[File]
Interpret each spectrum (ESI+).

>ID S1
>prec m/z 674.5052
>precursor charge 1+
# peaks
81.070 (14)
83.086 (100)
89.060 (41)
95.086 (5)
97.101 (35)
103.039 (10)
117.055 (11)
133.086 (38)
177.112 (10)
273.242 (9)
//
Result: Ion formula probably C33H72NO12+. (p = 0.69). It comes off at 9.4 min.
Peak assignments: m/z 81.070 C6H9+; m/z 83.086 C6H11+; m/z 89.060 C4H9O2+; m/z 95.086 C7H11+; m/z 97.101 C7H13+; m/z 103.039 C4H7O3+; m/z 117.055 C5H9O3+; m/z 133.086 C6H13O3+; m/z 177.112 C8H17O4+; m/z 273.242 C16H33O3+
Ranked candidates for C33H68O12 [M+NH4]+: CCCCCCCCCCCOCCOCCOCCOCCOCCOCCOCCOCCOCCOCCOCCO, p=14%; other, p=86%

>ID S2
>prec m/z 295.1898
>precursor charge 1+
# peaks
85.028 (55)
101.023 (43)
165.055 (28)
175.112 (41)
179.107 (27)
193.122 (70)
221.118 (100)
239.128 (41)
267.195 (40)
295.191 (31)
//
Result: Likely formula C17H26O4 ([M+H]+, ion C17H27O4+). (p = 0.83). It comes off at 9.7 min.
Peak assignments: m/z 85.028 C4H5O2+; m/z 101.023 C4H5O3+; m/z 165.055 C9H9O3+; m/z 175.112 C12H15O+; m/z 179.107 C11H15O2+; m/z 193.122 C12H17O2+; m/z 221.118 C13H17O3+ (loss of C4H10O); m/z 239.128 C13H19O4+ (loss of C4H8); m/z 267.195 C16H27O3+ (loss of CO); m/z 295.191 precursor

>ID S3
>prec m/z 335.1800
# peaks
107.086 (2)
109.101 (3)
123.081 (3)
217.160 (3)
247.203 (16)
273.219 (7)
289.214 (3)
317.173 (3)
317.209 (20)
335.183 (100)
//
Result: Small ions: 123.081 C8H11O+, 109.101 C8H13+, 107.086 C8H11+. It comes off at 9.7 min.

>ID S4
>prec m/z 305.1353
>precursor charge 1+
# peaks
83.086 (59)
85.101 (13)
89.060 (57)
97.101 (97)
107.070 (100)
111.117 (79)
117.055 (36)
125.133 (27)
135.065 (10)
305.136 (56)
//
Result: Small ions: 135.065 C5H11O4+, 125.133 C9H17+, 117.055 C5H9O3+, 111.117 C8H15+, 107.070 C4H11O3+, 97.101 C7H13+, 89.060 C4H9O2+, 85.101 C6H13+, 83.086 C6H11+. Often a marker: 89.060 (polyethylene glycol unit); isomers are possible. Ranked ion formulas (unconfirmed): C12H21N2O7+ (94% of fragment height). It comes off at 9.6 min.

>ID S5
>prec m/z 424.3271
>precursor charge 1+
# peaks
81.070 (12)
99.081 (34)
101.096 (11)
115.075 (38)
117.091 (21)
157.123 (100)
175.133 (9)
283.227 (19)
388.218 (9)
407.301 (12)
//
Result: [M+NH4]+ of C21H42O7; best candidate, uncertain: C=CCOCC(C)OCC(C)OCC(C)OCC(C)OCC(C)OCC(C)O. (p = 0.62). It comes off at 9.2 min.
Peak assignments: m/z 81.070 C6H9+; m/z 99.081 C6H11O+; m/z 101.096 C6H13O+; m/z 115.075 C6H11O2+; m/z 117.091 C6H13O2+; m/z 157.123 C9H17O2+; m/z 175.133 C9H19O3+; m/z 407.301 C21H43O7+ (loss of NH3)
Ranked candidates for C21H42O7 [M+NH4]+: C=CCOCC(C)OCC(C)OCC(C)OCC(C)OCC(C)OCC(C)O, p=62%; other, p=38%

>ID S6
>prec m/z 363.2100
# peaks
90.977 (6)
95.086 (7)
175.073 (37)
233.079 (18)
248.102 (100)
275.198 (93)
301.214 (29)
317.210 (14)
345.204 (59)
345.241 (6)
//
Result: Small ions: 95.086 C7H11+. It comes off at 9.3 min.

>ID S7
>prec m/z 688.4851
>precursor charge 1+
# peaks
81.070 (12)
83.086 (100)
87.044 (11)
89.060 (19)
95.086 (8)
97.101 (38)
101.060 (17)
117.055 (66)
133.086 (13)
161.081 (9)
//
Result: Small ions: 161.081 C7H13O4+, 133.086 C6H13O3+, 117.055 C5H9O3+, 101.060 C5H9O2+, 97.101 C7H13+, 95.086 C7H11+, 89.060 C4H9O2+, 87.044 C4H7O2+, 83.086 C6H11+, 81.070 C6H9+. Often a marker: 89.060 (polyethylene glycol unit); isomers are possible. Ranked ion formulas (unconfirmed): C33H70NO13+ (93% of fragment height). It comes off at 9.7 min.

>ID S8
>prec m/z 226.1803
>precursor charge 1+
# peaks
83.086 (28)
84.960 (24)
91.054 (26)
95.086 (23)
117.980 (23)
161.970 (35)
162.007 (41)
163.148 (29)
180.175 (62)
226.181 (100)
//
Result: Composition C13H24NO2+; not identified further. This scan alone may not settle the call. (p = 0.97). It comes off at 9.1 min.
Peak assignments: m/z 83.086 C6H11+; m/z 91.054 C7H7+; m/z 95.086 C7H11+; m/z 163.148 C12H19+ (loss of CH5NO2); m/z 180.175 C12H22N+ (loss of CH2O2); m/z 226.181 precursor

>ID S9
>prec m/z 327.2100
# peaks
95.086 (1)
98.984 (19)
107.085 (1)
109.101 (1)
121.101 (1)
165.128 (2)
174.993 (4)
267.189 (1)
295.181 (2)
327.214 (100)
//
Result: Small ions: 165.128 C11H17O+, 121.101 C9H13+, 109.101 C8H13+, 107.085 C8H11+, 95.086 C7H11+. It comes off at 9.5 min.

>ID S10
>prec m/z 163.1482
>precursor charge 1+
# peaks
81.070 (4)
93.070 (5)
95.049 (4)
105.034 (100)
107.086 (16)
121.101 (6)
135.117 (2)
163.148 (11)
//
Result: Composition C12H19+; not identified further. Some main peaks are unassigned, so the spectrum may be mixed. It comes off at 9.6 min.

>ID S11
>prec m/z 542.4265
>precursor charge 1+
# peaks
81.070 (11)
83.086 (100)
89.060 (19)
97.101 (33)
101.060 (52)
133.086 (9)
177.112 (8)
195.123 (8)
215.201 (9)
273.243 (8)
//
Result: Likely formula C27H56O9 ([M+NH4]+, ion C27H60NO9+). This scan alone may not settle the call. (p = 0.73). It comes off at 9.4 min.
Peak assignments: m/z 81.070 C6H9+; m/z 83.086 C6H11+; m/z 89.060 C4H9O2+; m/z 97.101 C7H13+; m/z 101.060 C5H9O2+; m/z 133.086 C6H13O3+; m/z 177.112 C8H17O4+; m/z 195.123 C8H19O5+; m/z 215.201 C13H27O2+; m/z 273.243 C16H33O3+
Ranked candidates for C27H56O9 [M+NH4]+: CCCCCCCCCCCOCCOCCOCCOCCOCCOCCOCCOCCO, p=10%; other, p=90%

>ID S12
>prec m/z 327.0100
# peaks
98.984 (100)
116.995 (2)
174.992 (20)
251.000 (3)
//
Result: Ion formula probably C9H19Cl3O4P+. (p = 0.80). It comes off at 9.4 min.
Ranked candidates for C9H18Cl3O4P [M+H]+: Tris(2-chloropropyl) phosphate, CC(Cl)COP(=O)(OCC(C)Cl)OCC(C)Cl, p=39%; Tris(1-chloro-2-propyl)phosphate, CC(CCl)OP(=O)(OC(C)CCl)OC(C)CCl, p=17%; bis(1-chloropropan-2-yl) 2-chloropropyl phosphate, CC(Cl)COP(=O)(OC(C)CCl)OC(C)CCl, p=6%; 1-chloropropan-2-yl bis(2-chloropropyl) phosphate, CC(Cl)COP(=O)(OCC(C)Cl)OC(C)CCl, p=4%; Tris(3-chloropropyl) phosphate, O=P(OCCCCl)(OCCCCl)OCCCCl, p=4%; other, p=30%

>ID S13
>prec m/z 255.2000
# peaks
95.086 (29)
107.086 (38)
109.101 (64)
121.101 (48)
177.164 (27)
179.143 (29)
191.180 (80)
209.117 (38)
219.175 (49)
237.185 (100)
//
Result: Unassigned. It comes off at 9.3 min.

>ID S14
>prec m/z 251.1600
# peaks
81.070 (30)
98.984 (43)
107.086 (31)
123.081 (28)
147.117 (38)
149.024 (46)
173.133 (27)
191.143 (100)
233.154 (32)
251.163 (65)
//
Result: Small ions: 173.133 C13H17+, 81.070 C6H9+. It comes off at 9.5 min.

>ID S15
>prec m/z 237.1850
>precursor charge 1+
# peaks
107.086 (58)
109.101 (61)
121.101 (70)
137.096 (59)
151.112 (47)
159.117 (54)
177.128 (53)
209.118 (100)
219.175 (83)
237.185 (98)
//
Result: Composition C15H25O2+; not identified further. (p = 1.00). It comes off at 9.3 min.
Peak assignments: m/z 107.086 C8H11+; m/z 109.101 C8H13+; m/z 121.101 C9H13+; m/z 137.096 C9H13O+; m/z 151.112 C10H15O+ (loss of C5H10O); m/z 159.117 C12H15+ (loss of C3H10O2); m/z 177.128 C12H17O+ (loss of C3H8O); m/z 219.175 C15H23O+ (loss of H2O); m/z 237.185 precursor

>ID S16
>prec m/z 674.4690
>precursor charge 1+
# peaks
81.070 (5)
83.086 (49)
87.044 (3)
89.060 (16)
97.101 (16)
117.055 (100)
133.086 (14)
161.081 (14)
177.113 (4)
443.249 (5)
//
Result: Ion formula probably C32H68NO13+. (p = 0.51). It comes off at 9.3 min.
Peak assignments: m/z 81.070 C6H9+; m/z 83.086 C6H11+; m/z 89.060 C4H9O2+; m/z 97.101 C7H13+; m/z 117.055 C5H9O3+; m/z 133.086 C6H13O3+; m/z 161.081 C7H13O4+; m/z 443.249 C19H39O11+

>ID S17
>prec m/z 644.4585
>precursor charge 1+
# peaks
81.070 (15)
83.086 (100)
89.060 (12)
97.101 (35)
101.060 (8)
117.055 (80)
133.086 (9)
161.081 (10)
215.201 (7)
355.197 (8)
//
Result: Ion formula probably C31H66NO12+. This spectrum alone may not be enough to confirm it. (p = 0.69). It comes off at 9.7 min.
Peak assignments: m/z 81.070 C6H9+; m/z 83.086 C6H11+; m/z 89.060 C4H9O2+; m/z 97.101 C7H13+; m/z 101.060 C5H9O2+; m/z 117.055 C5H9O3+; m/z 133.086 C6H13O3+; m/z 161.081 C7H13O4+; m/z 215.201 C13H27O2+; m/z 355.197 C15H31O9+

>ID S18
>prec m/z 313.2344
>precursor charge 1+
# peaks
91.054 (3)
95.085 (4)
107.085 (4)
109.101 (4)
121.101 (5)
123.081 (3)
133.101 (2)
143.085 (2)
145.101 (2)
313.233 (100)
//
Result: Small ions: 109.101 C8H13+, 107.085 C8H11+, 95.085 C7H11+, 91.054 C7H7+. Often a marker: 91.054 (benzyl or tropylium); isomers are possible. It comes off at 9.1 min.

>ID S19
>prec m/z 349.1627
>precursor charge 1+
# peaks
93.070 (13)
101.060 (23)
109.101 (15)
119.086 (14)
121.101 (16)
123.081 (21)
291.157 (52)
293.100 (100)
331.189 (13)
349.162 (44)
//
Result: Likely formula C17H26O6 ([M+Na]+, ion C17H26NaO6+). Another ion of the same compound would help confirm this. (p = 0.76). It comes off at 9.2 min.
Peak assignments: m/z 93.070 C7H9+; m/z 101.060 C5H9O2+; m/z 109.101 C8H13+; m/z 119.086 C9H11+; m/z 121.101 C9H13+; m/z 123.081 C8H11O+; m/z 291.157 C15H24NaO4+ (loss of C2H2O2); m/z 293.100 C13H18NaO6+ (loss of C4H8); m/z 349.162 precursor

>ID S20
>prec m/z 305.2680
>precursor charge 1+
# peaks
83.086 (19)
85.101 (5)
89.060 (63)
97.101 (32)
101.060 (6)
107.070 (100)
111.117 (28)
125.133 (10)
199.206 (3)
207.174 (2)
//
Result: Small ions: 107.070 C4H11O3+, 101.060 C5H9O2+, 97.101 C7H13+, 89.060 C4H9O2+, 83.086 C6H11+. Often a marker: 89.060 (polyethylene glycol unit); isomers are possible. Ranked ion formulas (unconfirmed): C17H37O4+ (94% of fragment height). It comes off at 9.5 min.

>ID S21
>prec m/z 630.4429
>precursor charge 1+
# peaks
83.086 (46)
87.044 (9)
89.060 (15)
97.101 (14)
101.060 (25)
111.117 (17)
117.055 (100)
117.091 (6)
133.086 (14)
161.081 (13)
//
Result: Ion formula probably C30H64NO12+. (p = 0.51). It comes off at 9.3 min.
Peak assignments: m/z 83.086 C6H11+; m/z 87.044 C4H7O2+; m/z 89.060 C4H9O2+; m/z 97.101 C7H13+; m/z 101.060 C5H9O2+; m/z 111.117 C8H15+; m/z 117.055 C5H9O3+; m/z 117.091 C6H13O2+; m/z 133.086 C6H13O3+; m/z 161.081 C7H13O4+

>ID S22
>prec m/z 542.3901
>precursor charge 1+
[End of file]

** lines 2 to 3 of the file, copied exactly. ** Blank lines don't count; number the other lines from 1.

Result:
>ID S1
>prec m/z 674.5052